Send emails in Spring Boot

If you are looking for a fast tutorial on how to send emails in Spring Boot applications, then you landed in the right place 😀

1) Add the spring-boot-starter-mail dependency to the pom.xml file


2) Configure a mail server for testing purposes. I would recommend Mailtrap, a free online service for testing email features in your projects. I love using it and you can check out my review of Mailtrap in this article. You will need the following properties:

  • hostname
  • port
  • username
  • password

In Mailtrap, you can grab them in your Test Inbox.

Mailtrap Configuration


3) Add the email server configuration in the file. Here, we will use the Mailtrap config, but the actual values will be different in your application, depending on your email server.

4) Bind the application properties to a configuration class for better reuse in code. This step is optional, but it can simplify the reuse of mail settings across your project.


import org.springframework.beans.factory.annotation.Value;
import org.springframework.stereotype.Component;

public class EmailCfg {
    private String host;

    private int port;

    private String username;

    private String password;

    public String getHost() {
        return host;

    public void setHost(String host) { = host;

    public int getPort() {
        return port;

    public void setPort(int port) {
        this.port = port;

    public String getUsername() {
        return username;

    public void setUsername(String username) {
        this.username = username;

    public String getPassword() {
        return password;

    public void setPassword(String password) {
        this.password = password;

5) Create a REST controller method that will send emails. You can use any method, but because we are using Spring Boot, the actual code that will send emails is located inside a REST controller.


import org.springframework.mail.SimpleMailMessage;
import org.springframework.mail.javamail.JavaMailSenderImpl;
import org.springframework.validation.BindingResult;
import org.springframework.web.bind.annotation.PostMapping;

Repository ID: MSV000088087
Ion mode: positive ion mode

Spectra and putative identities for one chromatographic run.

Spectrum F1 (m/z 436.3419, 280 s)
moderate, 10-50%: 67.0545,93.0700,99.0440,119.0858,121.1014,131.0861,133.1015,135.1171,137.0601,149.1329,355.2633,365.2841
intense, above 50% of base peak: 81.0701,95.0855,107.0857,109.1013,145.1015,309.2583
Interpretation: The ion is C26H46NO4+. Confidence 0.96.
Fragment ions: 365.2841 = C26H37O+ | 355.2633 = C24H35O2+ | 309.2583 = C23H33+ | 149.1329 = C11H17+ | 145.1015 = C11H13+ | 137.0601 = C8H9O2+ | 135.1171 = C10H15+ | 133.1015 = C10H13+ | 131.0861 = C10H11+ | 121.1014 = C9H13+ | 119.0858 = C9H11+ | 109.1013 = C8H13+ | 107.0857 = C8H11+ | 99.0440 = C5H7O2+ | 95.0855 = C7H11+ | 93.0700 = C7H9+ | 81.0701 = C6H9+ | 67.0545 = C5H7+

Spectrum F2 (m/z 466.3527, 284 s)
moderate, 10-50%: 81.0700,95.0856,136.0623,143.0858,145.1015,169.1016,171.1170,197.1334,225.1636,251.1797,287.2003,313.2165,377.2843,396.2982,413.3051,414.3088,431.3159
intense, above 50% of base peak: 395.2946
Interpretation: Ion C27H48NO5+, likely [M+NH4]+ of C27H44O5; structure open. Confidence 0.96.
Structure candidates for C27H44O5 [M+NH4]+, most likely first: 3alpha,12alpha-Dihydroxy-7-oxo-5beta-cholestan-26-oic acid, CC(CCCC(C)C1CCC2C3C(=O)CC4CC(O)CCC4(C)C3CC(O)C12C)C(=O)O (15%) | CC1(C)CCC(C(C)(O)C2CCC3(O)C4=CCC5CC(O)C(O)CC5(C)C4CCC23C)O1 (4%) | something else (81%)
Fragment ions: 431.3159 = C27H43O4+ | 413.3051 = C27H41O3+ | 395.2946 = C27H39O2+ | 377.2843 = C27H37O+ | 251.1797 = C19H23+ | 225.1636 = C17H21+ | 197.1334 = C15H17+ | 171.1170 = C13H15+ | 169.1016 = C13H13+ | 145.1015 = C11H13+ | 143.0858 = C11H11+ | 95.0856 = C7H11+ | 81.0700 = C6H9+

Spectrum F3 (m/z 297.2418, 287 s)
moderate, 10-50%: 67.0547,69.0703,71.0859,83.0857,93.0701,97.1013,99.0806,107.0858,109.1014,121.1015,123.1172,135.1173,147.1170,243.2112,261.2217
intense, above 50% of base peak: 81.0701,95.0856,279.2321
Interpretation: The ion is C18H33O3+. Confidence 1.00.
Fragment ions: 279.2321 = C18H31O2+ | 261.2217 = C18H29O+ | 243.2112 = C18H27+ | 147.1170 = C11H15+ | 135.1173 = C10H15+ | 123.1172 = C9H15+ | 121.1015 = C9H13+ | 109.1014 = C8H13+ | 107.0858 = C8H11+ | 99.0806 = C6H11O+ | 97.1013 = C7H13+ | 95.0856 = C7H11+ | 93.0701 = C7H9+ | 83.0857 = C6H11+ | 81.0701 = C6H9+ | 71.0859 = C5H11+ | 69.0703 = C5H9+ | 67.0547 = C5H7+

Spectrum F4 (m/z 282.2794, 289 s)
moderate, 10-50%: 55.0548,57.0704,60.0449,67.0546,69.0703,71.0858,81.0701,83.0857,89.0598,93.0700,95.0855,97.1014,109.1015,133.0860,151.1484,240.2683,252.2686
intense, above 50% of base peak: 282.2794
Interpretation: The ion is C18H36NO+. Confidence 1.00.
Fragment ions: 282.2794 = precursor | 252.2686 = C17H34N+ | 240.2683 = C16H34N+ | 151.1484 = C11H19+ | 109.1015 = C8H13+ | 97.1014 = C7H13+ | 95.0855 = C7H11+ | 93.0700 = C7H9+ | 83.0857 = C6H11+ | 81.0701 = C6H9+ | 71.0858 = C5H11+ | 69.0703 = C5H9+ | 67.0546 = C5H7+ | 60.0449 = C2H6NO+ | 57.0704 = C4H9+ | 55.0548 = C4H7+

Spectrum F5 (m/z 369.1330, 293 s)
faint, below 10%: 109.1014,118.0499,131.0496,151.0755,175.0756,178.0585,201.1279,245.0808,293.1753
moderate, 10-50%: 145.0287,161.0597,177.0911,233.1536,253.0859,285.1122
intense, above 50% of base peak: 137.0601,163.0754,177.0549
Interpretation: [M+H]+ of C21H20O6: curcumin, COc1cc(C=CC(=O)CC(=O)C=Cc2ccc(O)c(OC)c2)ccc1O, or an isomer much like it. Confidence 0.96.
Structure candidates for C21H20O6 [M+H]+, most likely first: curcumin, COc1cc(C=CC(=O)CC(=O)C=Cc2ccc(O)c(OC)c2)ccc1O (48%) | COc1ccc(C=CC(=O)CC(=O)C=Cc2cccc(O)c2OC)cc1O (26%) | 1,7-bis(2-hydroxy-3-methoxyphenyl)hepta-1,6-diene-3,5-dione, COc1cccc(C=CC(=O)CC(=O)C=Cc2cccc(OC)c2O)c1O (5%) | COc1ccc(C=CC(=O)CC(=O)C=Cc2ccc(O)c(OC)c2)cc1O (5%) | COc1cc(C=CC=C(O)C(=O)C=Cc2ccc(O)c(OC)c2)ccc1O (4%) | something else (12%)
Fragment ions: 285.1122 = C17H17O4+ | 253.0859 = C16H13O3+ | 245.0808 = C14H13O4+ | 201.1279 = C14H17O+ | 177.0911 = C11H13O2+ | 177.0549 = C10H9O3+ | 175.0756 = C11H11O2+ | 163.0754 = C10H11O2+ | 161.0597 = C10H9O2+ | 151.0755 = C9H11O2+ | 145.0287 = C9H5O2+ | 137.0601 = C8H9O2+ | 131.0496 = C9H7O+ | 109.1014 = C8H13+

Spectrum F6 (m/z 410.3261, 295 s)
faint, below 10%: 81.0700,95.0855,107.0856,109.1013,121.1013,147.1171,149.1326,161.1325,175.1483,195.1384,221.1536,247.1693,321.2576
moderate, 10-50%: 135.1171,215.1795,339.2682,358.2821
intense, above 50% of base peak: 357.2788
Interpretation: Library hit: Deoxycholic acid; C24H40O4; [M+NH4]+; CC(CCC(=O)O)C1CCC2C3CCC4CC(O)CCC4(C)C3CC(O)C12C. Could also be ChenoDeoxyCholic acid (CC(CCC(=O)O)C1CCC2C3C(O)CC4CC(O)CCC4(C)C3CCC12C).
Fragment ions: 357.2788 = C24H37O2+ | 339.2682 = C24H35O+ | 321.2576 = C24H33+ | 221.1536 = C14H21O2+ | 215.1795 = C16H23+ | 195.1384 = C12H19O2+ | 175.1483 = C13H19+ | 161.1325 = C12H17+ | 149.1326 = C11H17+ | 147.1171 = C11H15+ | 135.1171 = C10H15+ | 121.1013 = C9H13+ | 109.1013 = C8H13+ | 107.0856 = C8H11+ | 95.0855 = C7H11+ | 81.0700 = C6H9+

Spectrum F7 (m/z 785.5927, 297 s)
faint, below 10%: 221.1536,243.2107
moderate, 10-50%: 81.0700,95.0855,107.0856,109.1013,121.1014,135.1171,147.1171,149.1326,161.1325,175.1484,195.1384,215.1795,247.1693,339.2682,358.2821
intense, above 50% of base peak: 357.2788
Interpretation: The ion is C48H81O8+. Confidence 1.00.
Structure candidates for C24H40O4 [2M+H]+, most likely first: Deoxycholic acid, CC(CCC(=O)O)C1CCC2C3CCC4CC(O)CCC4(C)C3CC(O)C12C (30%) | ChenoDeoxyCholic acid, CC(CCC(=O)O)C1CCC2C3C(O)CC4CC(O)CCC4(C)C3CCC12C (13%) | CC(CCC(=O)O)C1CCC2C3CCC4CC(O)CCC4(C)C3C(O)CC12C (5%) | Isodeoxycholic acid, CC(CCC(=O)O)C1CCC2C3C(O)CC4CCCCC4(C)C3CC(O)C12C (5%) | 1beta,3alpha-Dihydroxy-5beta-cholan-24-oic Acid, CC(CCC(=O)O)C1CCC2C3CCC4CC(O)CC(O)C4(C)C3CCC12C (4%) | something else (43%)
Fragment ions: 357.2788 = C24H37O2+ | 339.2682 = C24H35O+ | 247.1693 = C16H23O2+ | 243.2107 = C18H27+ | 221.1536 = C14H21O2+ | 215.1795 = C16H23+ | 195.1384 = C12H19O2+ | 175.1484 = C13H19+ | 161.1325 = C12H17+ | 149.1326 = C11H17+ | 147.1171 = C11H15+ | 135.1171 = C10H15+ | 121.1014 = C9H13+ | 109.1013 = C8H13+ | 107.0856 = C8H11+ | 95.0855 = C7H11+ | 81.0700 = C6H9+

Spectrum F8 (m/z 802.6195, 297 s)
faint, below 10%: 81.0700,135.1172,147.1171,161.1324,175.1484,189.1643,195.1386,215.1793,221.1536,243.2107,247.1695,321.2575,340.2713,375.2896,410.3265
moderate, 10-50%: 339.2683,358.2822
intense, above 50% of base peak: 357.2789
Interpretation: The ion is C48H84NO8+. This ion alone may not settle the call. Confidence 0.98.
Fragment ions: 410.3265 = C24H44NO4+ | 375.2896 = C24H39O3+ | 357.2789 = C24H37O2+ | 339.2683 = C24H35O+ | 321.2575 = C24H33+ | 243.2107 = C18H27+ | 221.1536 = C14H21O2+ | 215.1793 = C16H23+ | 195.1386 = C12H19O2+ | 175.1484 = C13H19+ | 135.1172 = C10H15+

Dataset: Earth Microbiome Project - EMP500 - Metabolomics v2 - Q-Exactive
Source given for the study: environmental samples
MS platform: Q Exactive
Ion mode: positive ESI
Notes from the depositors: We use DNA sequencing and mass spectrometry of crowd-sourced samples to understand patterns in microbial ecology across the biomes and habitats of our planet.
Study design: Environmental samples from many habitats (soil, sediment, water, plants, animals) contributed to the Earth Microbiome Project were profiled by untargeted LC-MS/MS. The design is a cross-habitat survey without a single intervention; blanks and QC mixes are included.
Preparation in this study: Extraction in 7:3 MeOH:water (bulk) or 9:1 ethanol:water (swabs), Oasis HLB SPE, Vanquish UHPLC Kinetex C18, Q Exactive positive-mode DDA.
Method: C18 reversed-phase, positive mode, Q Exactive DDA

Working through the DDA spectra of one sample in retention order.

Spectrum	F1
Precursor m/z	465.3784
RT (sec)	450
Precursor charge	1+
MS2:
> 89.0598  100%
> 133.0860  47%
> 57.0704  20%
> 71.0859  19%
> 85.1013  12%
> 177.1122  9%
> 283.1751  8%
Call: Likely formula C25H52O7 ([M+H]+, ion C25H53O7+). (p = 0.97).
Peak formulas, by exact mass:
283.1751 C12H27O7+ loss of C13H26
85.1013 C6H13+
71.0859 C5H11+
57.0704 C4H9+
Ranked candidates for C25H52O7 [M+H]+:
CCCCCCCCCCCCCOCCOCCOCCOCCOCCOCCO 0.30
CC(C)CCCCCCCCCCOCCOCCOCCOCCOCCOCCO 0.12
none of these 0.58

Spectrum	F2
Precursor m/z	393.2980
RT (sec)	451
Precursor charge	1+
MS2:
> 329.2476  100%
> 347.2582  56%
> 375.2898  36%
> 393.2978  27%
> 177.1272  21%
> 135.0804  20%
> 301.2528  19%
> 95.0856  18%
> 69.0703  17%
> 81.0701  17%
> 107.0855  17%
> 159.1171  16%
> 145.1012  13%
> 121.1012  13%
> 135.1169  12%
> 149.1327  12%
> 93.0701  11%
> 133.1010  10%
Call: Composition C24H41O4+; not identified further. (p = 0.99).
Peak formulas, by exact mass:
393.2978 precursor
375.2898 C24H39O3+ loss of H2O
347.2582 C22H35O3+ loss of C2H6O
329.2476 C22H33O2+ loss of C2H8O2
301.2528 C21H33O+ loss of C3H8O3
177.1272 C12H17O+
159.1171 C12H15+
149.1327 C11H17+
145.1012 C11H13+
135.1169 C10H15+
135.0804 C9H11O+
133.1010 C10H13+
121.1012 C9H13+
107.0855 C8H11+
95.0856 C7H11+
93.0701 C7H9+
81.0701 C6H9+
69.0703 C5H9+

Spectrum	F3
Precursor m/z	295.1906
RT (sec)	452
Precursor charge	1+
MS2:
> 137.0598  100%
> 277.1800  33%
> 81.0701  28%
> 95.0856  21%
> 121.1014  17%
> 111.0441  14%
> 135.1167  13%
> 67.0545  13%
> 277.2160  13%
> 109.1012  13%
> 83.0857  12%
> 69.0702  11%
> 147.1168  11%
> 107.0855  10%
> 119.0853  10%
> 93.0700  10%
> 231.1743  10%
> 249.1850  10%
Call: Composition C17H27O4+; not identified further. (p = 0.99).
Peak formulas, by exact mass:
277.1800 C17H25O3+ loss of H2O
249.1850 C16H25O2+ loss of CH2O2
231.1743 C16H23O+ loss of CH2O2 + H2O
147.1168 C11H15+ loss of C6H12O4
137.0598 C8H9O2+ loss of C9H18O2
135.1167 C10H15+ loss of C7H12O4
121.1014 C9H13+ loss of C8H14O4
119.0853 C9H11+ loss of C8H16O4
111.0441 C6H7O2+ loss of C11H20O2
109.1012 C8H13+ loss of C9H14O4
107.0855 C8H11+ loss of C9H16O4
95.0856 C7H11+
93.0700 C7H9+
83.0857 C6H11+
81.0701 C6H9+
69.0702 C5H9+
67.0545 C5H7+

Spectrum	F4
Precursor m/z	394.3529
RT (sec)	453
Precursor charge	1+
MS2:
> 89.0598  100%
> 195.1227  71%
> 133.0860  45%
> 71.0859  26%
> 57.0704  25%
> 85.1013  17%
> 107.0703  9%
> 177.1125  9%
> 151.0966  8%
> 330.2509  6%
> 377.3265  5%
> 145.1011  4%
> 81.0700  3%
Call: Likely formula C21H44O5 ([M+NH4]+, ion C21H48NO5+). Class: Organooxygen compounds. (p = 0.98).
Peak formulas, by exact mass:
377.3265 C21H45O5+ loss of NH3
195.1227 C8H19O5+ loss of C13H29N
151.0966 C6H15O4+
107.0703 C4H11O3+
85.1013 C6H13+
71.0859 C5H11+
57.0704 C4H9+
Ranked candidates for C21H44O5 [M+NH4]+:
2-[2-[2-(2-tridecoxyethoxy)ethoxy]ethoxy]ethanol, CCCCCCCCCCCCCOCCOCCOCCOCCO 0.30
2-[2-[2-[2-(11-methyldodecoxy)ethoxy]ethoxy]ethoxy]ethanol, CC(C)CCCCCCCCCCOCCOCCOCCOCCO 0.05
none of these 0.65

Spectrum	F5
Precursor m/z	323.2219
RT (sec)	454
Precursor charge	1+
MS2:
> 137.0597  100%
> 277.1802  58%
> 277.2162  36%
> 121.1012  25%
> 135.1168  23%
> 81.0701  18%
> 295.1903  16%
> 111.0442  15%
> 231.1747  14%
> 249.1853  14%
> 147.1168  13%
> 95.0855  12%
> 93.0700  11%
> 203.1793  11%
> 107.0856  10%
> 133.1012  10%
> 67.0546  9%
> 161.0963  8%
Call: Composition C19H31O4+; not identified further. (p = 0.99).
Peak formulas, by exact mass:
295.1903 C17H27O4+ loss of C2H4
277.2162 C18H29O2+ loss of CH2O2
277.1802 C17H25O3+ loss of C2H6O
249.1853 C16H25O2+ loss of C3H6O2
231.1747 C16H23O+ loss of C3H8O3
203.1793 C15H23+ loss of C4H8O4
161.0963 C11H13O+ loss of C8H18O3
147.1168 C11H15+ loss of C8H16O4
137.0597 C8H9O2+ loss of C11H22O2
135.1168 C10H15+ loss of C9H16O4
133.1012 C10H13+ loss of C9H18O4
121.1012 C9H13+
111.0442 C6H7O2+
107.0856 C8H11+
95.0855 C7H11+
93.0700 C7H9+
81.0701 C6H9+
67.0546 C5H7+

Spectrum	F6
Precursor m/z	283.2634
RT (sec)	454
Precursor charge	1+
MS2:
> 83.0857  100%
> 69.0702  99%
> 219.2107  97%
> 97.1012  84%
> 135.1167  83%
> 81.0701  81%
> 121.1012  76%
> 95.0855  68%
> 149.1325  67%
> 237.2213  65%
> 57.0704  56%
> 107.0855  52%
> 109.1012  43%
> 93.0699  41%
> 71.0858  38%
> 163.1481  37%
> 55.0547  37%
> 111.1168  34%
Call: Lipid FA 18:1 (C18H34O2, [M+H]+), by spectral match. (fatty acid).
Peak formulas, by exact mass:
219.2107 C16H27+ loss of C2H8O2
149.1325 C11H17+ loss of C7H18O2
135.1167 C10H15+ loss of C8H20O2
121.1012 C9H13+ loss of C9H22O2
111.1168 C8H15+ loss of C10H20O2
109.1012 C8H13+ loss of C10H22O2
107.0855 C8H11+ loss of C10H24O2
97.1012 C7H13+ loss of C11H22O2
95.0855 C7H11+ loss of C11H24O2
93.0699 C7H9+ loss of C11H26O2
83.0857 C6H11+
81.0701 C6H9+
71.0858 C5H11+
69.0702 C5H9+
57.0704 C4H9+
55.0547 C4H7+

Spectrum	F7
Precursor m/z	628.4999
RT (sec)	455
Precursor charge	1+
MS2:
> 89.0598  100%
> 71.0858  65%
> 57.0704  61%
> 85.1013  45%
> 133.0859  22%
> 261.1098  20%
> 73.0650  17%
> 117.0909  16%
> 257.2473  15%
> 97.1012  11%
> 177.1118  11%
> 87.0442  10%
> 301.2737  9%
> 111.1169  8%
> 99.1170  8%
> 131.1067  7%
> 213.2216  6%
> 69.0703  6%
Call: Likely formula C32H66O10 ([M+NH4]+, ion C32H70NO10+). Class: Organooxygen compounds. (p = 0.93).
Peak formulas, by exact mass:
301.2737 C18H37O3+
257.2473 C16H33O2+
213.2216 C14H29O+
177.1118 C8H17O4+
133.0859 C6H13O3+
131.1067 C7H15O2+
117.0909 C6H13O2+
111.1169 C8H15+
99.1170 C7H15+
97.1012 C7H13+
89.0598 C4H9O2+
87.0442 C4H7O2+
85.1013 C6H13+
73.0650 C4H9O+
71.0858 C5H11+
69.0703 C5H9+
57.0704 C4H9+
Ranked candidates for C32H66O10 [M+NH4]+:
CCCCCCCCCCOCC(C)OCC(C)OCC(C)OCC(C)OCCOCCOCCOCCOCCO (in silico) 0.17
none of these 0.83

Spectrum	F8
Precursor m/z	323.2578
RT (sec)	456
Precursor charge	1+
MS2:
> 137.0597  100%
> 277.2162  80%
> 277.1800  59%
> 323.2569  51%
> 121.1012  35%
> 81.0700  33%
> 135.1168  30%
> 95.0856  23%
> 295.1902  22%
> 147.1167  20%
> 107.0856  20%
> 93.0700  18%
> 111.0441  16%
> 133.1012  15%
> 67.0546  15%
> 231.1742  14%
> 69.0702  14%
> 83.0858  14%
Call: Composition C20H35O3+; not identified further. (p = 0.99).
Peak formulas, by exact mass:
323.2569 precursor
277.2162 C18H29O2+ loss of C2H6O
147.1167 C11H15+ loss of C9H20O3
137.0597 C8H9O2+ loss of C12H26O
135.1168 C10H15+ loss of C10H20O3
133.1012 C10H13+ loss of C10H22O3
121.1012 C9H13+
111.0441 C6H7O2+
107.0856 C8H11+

import org.springframework.web.bind.annotation.RequestBody;
import org.springframework.web.bind.annotation.RequestMapping;
import org.springframework.web.bind.annotation.RestController;

import javax.validation.ValidationException;

public class FeedbackController {

    private EmailCfg emailCfg;

    public FeedbackController(EmailCfg emailCfg) {
        this.emailCfg = emailCfg;

    public void sendFeedback(@RequestBody Feedback feedback,
                             BindingResult bindingResult){
            throw new ValidationException("Feedback is not valid");

        // Create a mail sender
        JavaMailSenderImpl mailSender = new JavaMailSenderImpl();

        // Create an email instance
        SimpleMailMessage mailMessage = new SimpleMailMessage();
        mailMessage.setSubject("New feedback from " + feedback.getName());

        // Send mail

import javax.validation.constraints.Email;
import javax.validation.constraints.Min;
import javax.validation.constraints.NotNull;

public class Feedback {
    private String name;

    private String email;

    private String feedback;

    public String getName() {
        return name;

    public void setName(String name) { = name;

    public String getEmail() {
        return email;

    public void setEmail(String email) { = email;

    public String getFeedback() {
        return feedback;

    public void setFeedback(String feedback) { = feedback;

That’s it:) You can now send emails by making a REST call to http://localhost:<port>/feedback with the appropriate data.

POST http://localhost:8082/feedback
Content-Type: application/json

  "name": "Dan",
  "email": "",
  "feedback": "You app is awesome :)"